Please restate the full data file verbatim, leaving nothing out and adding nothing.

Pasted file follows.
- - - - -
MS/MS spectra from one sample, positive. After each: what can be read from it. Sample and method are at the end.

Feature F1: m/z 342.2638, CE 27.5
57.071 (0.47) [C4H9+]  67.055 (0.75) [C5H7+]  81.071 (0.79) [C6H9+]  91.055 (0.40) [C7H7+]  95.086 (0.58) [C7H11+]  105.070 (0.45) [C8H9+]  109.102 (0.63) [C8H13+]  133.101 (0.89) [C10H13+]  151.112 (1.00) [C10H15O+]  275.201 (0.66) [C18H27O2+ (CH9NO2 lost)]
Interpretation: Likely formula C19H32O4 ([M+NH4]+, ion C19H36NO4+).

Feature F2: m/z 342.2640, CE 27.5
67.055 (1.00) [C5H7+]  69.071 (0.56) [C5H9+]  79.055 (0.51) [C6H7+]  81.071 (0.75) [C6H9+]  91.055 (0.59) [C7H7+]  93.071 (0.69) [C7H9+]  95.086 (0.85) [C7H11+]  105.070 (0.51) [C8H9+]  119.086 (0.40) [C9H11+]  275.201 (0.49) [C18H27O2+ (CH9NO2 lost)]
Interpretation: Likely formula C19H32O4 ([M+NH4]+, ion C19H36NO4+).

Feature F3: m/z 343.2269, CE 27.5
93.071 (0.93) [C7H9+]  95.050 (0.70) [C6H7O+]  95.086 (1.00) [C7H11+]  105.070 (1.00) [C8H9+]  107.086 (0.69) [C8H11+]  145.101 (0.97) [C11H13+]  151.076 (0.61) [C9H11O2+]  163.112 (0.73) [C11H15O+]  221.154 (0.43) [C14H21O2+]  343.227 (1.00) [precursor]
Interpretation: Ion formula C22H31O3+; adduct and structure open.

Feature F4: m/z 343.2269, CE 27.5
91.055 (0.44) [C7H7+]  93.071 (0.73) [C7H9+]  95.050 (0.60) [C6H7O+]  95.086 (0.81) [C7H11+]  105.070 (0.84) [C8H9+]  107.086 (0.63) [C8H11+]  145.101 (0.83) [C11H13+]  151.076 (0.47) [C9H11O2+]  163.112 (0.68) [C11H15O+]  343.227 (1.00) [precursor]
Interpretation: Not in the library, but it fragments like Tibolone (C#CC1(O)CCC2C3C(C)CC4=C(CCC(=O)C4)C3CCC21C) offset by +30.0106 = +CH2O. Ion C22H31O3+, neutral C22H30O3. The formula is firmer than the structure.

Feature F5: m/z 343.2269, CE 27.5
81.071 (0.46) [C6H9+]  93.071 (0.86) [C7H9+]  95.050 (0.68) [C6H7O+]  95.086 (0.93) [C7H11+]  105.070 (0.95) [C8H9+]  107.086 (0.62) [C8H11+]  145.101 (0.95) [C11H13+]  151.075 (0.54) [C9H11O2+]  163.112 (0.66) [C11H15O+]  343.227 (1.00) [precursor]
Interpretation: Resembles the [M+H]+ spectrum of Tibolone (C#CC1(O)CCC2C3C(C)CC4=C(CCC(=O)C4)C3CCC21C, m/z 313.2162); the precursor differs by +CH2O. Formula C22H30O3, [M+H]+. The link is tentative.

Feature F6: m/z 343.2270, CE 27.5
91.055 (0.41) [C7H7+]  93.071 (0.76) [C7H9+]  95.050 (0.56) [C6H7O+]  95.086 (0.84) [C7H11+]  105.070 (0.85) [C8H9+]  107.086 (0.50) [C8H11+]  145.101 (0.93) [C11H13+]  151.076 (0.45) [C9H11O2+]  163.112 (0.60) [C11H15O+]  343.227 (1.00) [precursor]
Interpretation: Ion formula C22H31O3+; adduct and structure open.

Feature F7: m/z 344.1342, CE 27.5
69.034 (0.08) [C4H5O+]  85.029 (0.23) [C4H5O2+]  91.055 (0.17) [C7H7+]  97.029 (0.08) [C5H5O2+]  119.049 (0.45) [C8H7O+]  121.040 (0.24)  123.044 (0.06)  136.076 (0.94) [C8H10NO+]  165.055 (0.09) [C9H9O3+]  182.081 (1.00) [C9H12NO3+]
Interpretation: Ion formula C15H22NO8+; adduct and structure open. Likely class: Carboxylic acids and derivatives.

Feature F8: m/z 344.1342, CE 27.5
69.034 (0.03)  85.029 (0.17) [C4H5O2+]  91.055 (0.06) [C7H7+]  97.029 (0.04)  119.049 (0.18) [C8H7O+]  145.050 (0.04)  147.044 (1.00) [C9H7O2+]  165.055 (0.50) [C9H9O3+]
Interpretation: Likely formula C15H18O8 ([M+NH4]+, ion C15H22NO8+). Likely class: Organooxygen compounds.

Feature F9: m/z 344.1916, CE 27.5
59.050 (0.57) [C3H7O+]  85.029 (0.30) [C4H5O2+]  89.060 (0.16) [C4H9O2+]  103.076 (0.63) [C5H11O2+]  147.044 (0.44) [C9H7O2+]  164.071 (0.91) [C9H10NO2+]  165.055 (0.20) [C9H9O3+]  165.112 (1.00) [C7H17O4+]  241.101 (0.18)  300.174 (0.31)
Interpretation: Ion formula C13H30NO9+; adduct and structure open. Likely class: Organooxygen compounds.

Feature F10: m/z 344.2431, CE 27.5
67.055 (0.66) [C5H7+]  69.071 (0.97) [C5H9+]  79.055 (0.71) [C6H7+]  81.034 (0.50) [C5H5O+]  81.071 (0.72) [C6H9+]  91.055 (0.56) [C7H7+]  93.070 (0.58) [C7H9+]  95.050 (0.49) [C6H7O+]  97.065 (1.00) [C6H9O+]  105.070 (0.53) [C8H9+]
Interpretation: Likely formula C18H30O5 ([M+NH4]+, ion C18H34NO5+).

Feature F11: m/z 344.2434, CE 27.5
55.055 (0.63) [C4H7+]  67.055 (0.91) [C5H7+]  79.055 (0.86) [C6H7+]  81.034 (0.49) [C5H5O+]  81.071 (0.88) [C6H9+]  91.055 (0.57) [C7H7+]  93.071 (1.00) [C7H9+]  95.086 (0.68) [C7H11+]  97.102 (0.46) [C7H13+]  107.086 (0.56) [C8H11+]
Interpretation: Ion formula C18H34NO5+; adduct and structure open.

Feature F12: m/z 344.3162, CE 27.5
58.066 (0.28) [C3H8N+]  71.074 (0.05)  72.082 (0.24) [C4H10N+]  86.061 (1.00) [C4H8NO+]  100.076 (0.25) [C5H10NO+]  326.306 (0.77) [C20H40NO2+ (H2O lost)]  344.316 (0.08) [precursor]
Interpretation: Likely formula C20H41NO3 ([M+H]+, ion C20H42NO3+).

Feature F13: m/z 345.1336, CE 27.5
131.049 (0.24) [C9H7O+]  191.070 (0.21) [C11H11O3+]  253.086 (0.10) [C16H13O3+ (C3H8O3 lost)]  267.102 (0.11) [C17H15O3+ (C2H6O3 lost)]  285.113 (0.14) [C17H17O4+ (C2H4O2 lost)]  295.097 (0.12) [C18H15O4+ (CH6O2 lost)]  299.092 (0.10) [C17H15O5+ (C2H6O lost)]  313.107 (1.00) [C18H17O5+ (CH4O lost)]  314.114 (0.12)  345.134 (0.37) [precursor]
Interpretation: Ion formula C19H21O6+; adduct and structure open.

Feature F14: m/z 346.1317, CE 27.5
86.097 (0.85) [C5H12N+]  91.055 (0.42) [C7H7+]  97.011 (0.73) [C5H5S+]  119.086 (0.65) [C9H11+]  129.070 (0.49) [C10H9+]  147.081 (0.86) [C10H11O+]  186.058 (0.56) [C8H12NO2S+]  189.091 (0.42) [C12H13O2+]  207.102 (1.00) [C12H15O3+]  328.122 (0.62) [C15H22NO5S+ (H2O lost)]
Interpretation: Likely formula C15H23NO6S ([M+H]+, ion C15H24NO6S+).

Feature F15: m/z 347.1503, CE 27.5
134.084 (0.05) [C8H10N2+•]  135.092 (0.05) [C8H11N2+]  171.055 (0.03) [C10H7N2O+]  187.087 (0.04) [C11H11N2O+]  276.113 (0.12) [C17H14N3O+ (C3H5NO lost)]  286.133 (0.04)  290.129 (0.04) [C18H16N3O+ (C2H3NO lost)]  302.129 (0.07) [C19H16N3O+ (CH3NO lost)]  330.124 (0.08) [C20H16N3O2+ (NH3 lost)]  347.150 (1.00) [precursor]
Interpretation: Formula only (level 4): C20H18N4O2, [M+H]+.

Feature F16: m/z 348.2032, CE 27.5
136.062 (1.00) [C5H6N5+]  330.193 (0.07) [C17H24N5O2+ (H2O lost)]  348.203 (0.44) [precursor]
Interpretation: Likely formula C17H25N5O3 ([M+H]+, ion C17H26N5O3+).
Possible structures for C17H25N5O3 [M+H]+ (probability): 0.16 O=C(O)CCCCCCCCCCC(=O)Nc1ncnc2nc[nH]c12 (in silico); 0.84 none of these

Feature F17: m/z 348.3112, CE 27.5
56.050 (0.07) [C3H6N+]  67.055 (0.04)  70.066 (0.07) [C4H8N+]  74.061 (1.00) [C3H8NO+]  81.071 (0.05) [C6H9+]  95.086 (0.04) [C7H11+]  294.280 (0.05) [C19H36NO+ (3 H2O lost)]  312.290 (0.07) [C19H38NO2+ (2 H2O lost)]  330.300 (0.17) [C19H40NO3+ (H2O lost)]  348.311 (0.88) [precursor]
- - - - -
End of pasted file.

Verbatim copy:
MS/MS spectra from one sample, positive. After each: what can be read from it. Sample and method are at the end.

Feature F1: m/z 342.2638, CE 27.5
57.071 (0.47) [C4H9+]  67.055 (0.75) [C5H7+]  81.071 (0.79) [C6H9+]  91.055 (0.40) [C7H7+]  95.086 (0.58) [C7H11+]  105.070 (0.45) [C8H9+]  109.102 (0.63) [C8H13+]  133.101 (0.89) [C10H13+]  151.112 (1.00) [C10H15O+]  275.201 (0.66) [C18H27O2+ (CH9NO2 lost)]
Interpretation: Likely formula C19H32O4 ([M+NH4]+, ion C19H36NO4+).

Feature F2: m/z 342.2640, CE 27.5
67.055 (1.00) [C5H7+]  69.071 (0.56) [C5H9+]  79.055 (0.51) [C6H7+]  81.071 (0.75) [C6H9+]  91.055 (0.59) [C7H7+]  93.071 (0.69) [C7H9+]  95.086 (0.85) [C7H11+]  105.070 (0.51) [C8H9+]  119.086 (0.40) [C9H11+]  275.201 (0.49) [C18H27O2+ (CH9NO2 lost)]
Interpretation: Likely formula C19H32O4 ([M+NH4]+, ion C19H36NO4+).

Feature F3: m/z 343.2269, CE 27.5
93.071 (0.93) [C7H9+]  95.050 (0.70) [C6H7O+]  95.086 (1.00) [C7H11+]  105.070 (1.00) [C8H9+]  107.086 (0.69) [C8H11+]  145.101 (0.97) [C11H13+]  151.076 (0.61) [C9H11O2+]  163.112 (0.73) [C11H15O+]  221.154 (0.43) [C14H21O2+]  343.227 (1.00) [precursor]
Interpretation: Ion formula C22H31O3+; adduct and structure open.

Feature F4: m/z 343.2269, CE 27.5
91.055 (0.44) [C7H7+]  93.071 (0.73) [C7H9+]  95.050 (0.60) [C6H7O+]  95.086 (0.81) [C7H11+]  105.070 (0.84) [C8H9+]  107.086 (0.63) [C8H11+]  145.101 (0.83) [C11H13+]  151.076 (0.47) [C9H11O2+]  163.112 (0.68) [C11H15O+]  343.227 (1.00) [precursor]
Interpretation: Not in the library, but it fragments like Tibolone (C#CC1(O)CCC2C3C(C)CC4=C(CCC(=O)C4)C3CCC21C) offset by +30.0106 = +CH2O. Ion C22H31O3+, neutral C22H30O3. The formula is firmer than the structure.

Feature F5: m/z 343.2269, CE 27.5
81.071 (0.46) [C6H9+]  93.071 (0.86) [C7H9+]  95.050 (0.68) [C6H7O+]  95.086 (0.93) [C7H11+]  105.070 (0.95) [C8H9+]  107.086 (0.62) [C8H11+]  145.101 (0.95) [C11H13+]  151.075 (0.54) [C9H11O2+]  163.112 (0.66) [C11H15O+]  343.227 (1.00) [precursor]
Interpretation: Resembles the [M+H]+ spectrum of Tibolone (C#CC1(O)CCC2C3C(C)CC4=C(CCC(=O)C4)C3CCC21C, m/z 313.2162); the precursor differs by +CH2O. Formula C22H30O3, [M+H]+. The link is tentative.

Feature F6: m/z 343.2270, CE 27.5
91.055 (0.41) [C7H7+]  93.071 (0.76) [C7H9+]  95.050 (0.56) [C6H7O+]  95.086 (0.84) [C7H11+]  105.070 (0.85) [C8H9+]  107.086 (0.50) [C8H11+]  145.101 (0.93) [C11H13+]  151.076 (0.45) [C9H11O2+]  163.112 (0.60) [C11H15O+]  343.227 (1.00) [precursor]
Interpretation: Ion formula C22H31O3+; adduct and structure open.

Feature F7: m/z 344.1342, CE 27.5
69.034 (0.08) [C4H5O+]  85.029 (0.23) [C4H5O2+]  91.055 (0.17) [C7H7+]  97.029 (0.08) [C5H5O2+]  119.049 (0.45) [C8H7O+]  121.040 (0.24)  123.044 (0.06)  136.076 (0.94) [C8H10NO+]  165.055 (0.09) [C9H9O3+]  182.081 (1.00) [C9H12NO3+]
Interpretation: Ion formula C15H22NO8+; adduct and structure open. Likely class: Carboxylic acids and derivatives.

Feature F8: m/z 344.1342, CE 27.5
69.034 (0.03)  85.029 (0.17) [C4H5O2+]  91.055 (0.06) [C7H7+]  97.029 (0.04)  119.049 (0.18) [C8H7O+]  145.050 (0.04)  147.044 (1.00) [C9H7O2+]  165.055 (0.50) [C9H9O3+]
Interpretation: Likely formula C15H18O8 ([M+NH4]+, ion C15H22NO8+). Likely class: Organooxygen compounds.

Feature F9: m/z 344.1916, CE 27.5
59.050 (0.57) [C3H7O+]  85.029 (0.30) [C4H5O2+]  89.060 (0.16) [C4H9O2+]  103.076 (0.63) [C5H11O2+]  147.044 (0.44) [C9H7O2+]  164.071 (0.91) [C9H10NO2+]  165.055 (0.20) [C9H9O3+]  165.112 (1.00) [C7H17O4+]  241.101 (0.18)  300.174 (0.31)
Interpretation: Ion formula C13H30NO9+; adduct and structure open. Likely class: Organooxygen compounds.

Feature F10: m/z 344.2431, CE 27.5
67.055 (0.66) [C5H7+]  69.071 (0.97) [C5H9+]  79.055 (0.71) [C6H7+]  81.034 (0.50) [C5H5O+]  81.071 (0.72) [C6H9+]  91.055 (0.56) [C7H7+]  93.070 (0.58) [C7H9+]  95.050 (0.49) [C6H7O+]  97.065 (1.00) [C6H9O+]  105.070 (0.53) [C8H9+]
Interpretation: Likely formula C18H30O5 ([M+NH4]+, ion C18H34NO5+).

Feature F11: m/z 344.2434, CE 27.5
55.055 (0.63) [C4H7+]  67.055 (0.91) [C5H7+]  79.055 (0.86) [C6H7+]  81.034 (0.49) [C5H5O+]  81.071 (0.88) [C6H9+]  91.055 (0.57) [C7H7+]  93.071 (1.00) [C7H9+]  95.086 (0.68) [C7H11+]  97.102 (0.46) [C7H13+]  107.086 (0.56) [C8H11+]
Interpretation: Ion formula C18H34NO5+; adduct and structure open.

Feature F12: m/z 344.3162, CE 27.5
58.066 (0.28) [C3H8N+]  71.074 (0.05)  72.082 (0.24) [C4H10N+]  86.061 (1.00) [C4H8NO+]  100.076 (0.25) [C5H10NO+]  326.306 (0.77) [C20H40NO2+ (H2O lost)]  344.316 (0.08) [precursor]
Interpretation: Likely formula C20H41NO3 ([M+H]+, ion C20H42NO3+).

Feature F13: m/z 345.1336, CE 27.5
131.049 (0.24) [C9H7O+]  191.070 (0.21) [C11H11O3+]  253.086 (0.10) [C16H13O3+ (C3H8O3 lost)]  267.102 (0.11) [C17H15O3+ (C2H6O3 lost)]  285.113 (0.14) [C17H17O4+ (C2H4O2 lost)]  295.097 (0.12) [C18H15O4+ (CH6O2 lost)]  299.092 (0.10) [C17H15O5+ (C2H6O lost)]  313.107 (1.00) [C18H17O5+ (CH4O lost)]  314.114 (0.12)  345.134 (0.37) [precursor]
Interpretation: Ion formula C19H21O6+; adduct and structure open.

Feature F14: m/z 346.1317, CE 27.5
86.097 (0.85) [C5H12N+]  91.055 (0.42) [C7H7+]  97.011 (0.73) [C5H5S+]  119.086 (0.65) [C9H11+]  129.070 (0.49) [C10H9+]  147.081 (0.86) [C10H11O+]  186.058 (0.56) [C8H12NO2S+]  189.091 (0.42) [C12H13O2+]  207.102 (1.00) [C12H15O3+]  328.122 (0.62) [C15H22NO5S+ (H2O lost)]
Interpretation: Likely formula C15H23NO6S ([M+H]+, ion C15H24NO6S+).

Feature F15: m/z 347.1503, CE 27.5
134.084 (0.05) [C8H10N2+•]  135.092 (0.05) [C8H11N2+]  171.055 (0.03) [C10H7N2O+]  187.087 (0.04) [C11H11N2O+]  276.113 (0.12) [C17H14N3O+ (C3H5NO lost)]  286.133 (0.04)  290.129 (0.04) [C18H16N3O+ (C2H3NO lost)]  302.129 (0.07) [C19H16N3O+ (CH3NO lost)]  330.124 (0.08) [C20H16N3O2+ (NH3 lost)]  347.150 (1.00) [precursor]
Interpretation: Formula only (level 4): C20H18N4O2, [M+H]+.

Feature F16: m/z 348.2032, CE 27.5
136.062 (1.00) [C5H6N5+]  330.193 (0.07) [C17H24N5O2+ (H2O lost)]  348.203 (0.44) [precursor]
Interpretation: Likely formula C17H25N5O3 ([M+H]+, ion C17H26N5O3+).
Possible structures for C17H25N5O3 [M+H]+ (probability): 0.16 O=C(O)CCCCCCCCCCC(=O)Nc1ncnc2nc[nH]c12 (in silico); 0.84 none of these

Feature F17: m/z 348.3112, CE 27.5
56.050 (0.07) [C3H6N+]  67.055 (0.04)  70.066 (0.07) [C4H8N+]  74.061 (1.00) [C3H8NO+]  81.071 (0.05) [C6H9+]  95.086 (0.04) [C7H11+]  294.280 (0.05) [C19H36NO+ (3 H2O lost)]  312.290 (0.07) [C19H38NO2+ (2 H2O lost)]  330.300 (0.17) [C19H40NO3+ (H2O lost)]  348.311 (0.88) [precursor]